IPVMU Certified | 10/21/16 02:27pm
Only been in the industry a few months, but the first and only time recently I've heard us say no is when a client wanted a security camera installed in an elevator.
The amount of time, working with the elevator company and working around the client's schedule, and past history of them turning down quotes because it was not cost effective at the time. Would just be a headache and more trouble than it's worth.
This may not be quite the same as directly turning work down, but many integrators who often work in the bid market, will go to a pre-bid meeting and then decide to not bid the job--due to a variety of issues, including:
- shift requirements of the job
- belief that the consultant/owner has not properly spec'd the job
- review of the site reveals conditions the integrator does not want to tackle - high ceilings, poor ability to run wire, weak IT infrastructure, etc...
- Product mix is such that you are weak compared to competitors (i.e. you don't have the level of pricing or certification to be competitive for a specific vendor--say Axis), or so open that you can see the bidding will become a "free-for-all."
In the Chicago Area I quit doing anything with the Chicago Public School system because it was not worth the hassle and constant " FAVOR" requests...AMF lol...and my life is so much easier...Also I stay away from Car Dealerships Hotels and Mini Marts...Too much BS, Prcie shopping etc...
IPVMU Certified | 10/21/16 07:15pm
We regularly turn down work for ethical or culture mismatches.
If someone asks if they can selectively delete video... we decline.
If company has a culture that rewards unethical behavior we dont agree with, we decline.
If the expectations dont match the budget... we decline.
IPVMU Certified | 10/21/16 08:06pm
Not generally that quickly, but that question is usually followed by clarification that confirms they arent someone we want to do business with. Last time that happened was with a car dealer that had just had over a dozen vehicles stolen. 6 Months later the place closed down and there was a local news story about their insurance and loan fraud.
I have recently turned down a customer on a ludicrously quick turnaround quotation due to regulatory requirements, though it would have been profitable for us. This client has previously circumvented us to hire a trunkslammer to do the work, which we inevitably are called back to repair. The initial quote detailed intentionally vague information on the components we were to provide/install. It was more of a "we'll bring you into compliance, here's your price" quote. At that point the potential client started asking for spec sheets and part numbers, which were completely useless to the client. It was clear I was making a shopping list for someone else.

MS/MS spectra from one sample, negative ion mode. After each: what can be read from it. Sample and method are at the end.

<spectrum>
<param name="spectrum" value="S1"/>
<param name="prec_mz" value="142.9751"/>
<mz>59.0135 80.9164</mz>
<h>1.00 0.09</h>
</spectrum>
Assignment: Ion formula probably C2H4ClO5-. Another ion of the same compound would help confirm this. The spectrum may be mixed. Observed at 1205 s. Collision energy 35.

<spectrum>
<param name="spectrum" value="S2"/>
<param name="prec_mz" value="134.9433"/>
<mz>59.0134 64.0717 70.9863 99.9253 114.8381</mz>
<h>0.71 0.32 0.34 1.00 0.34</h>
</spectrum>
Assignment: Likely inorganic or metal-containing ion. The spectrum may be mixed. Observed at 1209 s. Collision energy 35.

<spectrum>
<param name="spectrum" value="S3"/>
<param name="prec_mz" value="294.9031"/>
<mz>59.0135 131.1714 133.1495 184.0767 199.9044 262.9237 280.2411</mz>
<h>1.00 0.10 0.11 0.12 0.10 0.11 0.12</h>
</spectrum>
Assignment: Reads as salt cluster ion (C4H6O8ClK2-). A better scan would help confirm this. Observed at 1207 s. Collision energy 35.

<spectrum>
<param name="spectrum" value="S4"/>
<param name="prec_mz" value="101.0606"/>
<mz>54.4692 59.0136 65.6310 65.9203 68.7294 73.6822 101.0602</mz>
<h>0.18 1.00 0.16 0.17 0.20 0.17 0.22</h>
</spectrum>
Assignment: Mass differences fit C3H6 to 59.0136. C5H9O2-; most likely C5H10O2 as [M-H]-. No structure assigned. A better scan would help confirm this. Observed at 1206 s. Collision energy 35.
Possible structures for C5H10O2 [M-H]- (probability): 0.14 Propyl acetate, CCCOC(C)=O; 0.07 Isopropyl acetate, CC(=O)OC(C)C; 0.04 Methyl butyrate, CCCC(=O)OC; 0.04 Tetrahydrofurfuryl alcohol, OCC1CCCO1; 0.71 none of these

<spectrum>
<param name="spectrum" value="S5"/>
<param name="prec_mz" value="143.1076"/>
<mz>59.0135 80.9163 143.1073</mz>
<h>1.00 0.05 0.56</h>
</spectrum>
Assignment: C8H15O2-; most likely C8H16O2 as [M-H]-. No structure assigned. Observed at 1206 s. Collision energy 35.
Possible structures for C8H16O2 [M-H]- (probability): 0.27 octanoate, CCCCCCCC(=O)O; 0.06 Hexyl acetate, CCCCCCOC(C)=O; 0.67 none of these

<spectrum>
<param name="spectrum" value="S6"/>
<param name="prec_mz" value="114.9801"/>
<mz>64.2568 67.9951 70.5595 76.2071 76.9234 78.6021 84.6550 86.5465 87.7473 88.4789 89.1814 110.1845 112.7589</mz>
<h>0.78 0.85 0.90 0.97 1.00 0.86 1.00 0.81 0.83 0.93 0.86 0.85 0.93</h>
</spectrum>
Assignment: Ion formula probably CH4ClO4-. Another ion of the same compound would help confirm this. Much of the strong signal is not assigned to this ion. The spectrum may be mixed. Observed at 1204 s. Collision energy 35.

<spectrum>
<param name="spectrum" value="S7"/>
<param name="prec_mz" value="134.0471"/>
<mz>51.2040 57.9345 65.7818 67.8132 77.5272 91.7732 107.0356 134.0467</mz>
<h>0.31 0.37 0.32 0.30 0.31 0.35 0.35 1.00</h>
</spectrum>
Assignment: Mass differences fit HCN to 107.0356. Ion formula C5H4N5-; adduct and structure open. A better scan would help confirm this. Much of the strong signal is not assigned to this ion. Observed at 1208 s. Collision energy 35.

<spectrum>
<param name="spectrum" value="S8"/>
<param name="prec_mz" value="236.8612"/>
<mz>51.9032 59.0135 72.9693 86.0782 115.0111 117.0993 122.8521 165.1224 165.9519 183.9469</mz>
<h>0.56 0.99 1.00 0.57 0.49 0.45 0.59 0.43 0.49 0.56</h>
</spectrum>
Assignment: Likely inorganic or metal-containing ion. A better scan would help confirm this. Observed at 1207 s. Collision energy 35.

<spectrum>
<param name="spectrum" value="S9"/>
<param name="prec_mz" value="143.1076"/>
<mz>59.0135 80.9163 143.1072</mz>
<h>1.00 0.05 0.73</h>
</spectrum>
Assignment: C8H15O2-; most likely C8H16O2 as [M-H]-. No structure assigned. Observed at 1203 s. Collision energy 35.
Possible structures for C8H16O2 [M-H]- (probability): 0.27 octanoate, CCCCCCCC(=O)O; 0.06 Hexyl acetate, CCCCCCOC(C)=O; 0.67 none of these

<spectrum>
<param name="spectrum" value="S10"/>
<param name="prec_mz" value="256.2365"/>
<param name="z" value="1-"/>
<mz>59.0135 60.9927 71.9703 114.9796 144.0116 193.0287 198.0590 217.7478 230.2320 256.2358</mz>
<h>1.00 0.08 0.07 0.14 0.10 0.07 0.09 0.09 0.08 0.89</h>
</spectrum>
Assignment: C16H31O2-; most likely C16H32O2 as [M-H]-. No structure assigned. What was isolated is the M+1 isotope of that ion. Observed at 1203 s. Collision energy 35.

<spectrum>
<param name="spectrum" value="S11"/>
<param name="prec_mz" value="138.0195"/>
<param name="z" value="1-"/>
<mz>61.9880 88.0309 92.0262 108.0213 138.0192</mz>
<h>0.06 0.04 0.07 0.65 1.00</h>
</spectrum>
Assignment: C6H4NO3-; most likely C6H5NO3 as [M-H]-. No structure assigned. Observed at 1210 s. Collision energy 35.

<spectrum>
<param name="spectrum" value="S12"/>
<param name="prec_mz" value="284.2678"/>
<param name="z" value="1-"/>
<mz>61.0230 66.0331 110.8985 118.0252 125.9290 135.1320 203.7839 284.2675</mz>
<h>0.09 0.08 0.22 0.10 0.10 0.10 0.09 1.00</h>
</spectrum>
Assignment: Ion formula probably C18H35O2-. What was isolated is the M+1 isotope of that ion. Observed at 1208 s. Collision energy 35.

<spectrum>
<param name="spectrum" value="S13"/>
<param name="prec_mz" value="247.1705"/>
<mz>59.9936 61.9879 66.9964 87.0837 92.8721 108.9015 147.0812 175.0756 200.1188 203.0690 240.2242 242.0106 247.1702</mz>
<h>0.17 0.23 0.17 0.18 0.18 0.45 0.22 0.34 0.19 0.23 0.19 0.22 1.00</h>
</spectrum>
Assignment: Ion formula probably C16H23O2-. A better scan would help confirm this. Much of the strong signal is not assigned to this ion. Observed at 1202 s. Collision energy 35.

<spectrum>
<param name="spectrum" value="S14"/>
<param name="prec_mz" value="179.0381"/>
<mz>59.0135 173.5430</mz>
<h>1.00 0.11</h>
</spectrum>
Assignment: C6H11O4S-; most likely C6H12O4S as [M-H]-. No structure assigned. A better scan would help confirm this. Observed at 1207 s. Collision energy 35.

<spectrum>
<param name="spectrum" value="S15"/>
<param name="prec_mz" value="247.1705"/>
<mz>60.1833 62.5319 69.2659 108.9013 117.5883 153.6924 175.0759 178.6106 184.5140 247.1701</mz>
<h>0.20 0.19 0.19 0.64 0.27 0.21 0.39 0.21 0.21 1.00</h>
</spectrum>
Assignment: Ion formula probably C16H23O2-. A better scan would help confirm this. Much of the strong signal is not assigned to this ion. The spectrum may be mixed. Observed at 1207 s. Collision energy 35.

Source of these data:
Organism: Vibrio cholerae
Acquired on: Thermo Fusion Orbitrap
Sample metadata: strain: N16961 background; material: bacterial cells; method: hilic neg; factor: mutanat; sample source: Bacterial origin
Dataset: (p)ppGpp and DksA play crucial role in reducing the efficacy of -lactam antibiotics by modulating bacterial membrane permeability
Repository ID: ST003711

On public bid jobs I have passed when the information as in the specifications are so muddled or vague that to bid would result in enormous risk to my employer. Thankfully, I have not had to do work on public bids in a few years.
Like Armando, we decline if expectations don't match budget.
I pass on competitive bids if the specs are years old.
If customers are in arrears, we won't offer any new quotes until their account is current.
IPVMU Certified | 05/29/20 07:30pm
I spoke with a commercial electrician today who this week decided to refuse to do future business with a Construction Management company because they reportedly asked for 5% of the job profits as a 'guarantee' that work was awarded to the electrician.
There apparently was a scheme to disqualify bid submissions on technicalities for those not agreeing to pay a 'kickback'.
Is 'pay for play' a common thing?
I'm just starting, so I haven't had a lot of opportunity to turn down work.
That said, one of my clients is a landlord in considerable financial trouble. He's stiffed me on one job where the building went into receivership and he didn't warn me ahead of time, then he had the gall to ask me to do more camera work on that same building! In the interests of recouping some funds I charged them handsomely and squeezed a bit more out of it. I won't even give him a quote now unless he pays for it, and any agreed-upon work must be paid IN FULL before I even order the equipment.
I also immediately walk away from anyone that pulls out the Costco kit comparison. I'm not going to play that game.